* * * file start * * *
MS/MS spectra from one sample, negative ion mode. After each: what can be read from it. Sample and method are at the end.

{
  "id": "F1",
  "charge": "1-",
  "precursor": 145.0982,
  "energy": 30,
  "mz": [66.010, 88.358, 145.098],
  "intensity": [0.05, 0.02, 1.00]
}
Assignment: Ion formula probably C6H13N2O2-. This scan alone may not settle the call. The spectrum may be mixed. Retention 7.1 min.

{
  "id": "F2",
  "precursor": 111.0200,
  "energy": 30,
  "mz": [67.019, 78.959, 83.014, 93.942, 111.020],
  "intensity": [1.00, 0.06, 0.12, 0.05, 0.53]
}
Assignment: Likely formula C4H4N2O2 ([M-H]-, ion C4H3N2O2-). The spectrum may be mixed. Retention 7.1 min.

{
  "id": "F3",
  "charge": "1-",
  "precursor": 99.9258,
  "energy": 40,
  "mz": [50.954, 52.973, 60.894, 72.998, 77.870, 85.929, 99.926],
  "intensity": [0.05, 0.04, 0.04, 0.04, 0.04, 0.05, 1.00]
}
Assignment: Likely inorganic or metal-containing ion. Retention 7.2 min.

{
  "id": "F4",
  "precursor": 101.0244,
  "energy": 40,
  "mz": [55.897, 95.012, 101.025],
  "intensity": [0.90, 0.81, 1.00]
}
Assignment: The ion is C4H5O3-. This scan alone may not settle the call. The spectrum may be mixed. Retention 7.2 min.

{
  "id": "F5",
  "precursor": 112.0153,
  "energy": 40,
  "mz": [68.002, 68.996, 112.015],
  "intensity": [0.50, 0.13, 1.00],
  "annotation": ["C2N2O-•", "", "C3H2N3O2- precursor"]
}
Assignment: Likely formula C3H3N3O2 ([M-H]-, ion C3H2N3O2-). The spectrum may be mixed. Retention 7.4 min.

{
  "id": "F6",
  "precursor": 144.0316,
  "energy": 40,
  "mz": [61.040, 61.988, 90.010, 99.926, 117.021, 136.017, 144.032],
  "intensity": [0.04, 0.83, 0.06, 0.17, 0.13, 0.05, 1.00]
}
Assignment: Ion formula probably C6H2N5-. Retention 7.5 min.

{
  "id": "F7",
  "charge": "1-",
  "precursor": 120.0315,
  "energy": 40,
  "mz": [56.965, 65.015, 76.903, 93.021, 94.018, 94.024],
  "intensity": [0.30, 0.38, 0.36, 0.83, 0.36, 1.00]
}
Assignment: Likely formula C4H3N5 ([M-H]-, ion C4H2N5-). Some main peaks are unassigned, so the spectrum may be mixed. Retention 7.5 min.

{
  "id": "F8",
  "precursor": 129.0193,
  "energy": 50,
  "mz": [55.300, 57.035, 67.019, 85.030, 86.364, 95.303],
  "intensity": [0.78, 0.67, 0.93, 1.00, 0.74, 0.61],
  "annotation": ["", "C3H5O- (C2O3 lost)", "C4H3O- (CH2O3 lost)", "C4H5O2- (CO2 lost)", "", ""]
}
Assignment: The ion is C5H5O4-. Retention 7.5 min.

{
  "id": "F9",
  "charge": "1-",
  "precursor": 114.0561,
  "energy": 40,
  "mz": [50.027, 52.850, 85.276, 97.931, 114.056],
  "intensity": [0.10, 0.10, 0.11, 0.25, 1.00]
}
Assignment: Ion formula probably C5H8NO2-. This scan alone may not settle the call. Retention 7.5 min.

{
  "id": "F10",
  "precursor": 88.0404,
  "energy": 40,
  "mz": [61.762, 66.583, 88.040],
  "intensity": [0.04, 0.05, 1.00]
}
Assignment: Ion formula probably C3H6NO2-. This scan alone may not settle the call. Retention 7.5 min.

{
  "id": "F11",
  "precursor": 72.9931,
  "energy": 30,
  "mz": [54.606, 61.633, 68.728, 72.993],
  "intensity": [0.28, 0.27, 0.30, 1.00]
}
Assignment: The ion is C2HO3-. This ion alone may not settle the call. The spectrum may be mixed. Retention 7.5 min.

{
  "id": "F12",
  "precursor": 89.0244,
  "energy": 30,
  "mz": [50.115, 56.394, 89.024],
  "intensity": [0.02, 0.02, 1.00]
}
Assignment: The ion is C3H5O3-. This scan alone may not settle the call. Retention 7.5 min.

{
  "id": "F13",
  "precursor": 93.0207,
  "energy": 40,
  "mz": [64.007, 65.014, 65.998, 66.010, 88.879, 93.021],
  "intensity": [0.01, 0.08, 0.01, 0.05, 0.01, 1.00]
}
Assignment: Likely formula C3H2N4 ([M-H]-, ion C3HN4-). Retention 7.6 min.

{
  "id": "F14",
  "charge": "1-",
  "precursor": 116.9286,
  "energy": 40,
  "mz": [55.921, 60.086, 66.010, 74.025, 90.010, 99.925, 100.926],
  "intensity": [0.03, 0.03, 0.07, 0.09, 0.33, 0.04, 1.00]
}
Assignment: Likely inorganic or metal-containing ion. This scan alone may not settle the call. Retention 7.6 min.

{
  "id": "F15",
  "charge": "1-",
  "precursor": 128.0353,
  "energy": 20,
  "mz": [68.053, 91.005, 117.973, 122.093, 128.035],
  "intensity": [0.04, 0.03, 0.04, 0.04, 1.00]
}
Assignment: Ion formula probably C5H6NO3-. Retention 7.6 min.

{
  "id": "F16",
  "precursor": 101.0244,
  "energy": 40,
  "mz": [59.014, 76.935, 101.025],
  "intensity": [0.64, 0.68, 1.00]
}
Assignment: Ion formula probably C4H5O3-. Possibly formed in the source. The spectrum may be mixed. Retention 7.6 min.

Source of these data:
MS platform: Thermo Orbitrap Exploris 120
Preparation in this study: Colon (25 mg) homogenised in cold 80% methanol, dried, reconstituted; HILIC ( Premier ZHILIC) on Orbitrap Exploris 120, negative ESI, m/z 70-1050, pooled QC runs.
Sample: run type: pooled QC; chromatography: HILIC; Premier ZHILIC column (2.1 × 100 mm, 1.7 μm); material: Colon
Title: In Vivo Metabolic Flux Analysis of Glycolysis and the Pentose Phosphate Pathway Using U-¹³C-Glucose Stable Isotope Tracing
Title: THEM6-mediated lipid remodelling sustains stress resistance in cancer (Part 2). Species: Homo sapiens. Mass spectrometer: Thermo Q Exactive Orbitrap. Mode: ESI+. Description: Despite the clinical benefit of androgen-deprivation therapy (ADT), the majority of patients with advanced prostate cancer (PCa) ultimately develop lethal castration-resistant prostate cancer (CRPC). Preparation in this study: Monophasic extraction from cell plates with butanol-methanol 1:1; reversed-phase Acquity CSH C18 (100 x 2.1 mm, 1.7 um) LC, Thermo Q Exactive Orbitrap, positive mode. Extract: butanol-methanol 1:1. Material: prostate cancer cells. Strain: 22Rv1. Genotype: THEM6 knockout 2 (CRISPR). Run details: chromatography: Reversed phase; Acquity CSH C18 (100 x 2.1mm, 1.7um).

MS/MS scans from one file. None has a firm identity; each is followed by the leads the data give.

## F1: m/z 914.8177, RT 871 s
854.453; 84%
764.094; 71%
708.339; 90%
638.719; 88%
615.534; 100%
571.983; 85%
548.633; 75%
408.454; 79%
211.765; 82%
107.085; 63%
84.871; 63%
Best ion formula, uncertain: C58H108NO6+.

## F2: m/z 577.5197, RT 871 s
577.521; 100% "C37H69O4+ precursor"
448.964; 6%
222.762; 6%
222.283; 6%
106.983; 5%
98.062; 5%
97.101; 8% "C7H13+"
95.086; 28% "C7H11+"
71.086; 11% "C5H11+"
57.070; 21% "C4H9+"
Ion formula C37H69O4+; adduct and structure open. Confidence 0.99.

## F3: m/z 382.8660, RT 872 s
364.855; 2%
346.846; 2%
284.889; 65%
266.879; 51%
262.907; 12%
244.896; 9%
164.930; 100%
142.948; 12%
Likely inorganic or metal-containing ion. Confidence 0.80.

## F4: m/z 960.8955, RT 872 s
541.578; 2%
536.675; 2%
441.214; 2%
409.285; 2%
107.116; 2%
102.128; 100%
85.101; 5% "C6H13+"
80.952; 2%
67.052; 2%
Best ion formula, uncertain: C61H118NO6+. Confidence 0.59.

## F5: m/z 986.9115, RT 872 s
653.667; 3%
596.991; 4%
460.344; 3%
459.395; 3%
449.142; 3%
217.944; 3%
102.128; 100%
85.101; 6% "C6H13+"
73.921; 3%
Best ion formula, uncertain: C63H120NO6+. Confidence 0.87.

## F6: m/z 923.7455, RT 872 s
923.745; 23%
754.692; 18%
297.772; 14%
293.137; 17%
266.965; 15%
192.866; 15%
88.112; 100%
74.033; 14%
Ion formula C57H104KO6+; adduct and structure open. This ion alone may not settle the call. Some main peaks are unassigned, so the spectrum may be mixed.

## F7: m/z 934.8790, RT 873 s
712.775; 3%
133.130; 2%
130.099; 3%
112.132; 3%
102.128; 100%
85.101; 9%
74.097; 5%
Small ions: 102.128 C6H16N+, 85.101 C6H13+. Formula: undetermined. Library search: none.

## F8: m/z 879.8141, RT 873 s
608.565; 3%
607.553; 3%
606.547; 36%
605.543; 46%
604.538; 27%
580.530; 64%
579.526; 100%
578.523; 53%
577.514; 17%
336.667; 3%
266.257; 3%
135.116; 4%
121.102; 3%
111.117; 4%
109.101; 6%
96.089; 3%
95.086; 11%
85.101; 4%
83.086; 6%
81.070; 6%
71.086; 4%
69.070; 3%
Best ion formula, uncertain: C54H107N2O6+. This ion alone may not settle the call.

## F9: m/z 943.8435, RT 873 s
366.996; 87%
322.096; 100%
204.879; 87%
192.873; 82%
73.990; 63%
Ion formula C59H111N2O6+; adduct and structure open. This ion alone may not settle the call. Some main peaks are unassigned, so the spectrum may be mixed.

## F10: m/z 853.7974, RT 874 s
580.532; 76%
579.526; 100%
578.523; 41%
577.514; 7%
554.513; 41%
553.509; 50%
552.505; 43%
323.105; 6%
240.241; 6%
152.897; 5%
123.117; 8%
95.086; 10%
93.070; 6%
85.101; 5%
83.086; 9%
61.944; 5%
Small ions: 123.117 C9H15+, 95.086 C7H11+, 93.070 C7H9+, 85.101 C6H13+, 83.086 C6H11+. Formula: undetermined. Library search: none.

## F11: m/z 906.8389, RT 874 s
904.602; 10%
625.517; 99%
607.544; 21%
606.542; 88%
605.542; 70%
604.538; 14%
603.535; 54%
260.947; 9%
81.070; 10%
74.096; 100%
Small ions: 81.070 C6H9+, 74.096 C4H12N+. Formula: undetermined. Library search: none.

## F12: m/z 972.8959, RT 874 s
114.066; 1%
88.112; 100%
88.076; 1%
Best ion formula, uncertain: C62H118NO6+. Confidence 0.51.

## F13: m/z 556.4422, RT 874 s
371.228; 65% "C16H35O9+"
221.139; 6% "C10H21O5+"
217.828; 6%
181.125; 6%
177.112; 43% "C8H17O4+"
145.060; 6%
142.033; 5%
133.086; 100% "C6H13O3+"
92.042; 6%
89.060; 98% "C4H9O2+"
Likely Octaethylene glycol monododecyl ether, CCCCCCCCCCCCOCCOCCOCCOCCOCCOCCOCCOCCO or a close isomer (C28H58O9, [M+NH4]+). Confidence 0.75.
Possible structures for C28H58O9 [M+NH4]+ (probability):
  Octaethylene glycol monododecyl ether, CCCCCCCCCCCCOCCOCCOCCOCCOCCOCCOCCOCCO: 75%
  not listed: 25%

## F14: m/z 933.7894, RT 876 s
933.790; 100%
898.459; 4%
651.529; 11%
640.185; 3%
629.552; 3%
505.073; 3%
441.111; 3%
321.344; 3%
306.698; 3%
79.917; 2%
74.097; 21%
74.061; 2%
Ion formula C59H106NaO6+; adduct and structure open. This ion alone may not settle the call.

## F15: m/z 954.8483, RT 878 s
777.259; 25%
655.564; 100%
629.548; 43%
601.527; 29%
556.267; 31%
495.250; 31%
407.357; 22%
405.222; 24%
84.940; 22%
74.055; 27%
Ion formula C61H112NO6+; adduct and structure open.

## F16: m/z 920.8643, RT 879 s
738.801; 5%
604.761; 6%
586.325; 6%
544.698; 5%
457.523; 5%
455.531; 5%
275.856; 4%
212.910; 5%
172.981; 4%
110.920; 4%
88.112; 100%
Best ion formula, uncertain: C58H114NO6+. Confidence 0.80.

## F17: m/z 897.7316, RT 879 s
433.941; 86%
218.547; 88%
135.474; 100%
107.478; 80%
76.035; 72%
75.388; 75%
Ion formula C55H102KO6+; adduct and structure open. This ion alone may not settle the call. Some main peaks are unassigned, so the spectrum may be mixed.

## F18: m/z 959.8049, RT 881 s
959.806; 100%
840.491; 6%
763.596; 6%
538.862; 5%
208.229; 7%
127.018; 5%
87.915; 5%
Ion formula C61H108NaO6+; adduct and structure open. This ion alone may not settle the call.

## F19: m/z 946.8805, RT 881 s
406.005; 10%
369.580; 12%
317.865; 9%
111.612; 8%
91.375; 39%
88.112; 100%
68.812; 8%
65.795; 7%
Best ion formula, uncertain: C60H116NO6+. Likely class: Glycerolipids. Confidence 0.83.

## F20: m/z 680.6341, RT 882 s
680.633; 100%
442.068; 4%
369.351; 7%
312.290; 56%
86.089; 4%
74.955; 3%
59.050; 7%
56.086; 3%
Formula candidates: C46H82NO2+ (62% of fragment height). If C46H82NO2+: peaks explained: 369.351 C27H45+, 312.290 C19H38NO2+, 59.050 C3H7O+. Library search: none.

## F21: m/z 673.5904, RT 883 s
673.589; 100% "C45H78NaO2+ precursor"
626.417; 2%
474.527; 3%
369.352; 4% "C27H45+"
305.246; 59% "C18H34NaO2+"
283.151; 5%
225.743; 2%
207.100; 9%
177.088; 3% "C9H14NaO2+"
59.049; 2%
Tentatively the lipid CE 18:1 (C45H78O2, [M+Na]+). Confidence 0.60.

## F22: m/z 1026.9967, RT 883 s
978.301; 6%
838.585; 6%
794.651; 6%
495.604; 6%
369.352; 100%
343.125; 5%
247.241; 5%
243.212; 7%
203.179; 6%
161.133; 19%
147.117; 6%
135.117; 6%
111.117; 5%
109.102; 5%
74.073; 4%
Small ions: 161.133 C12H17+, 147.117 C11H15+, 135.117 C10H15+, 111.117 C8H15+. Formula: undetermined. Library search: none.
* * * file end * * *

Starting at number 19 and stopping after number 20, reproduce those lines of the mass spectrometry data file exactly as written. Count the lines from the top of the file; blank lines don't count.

{
  "id": "F3",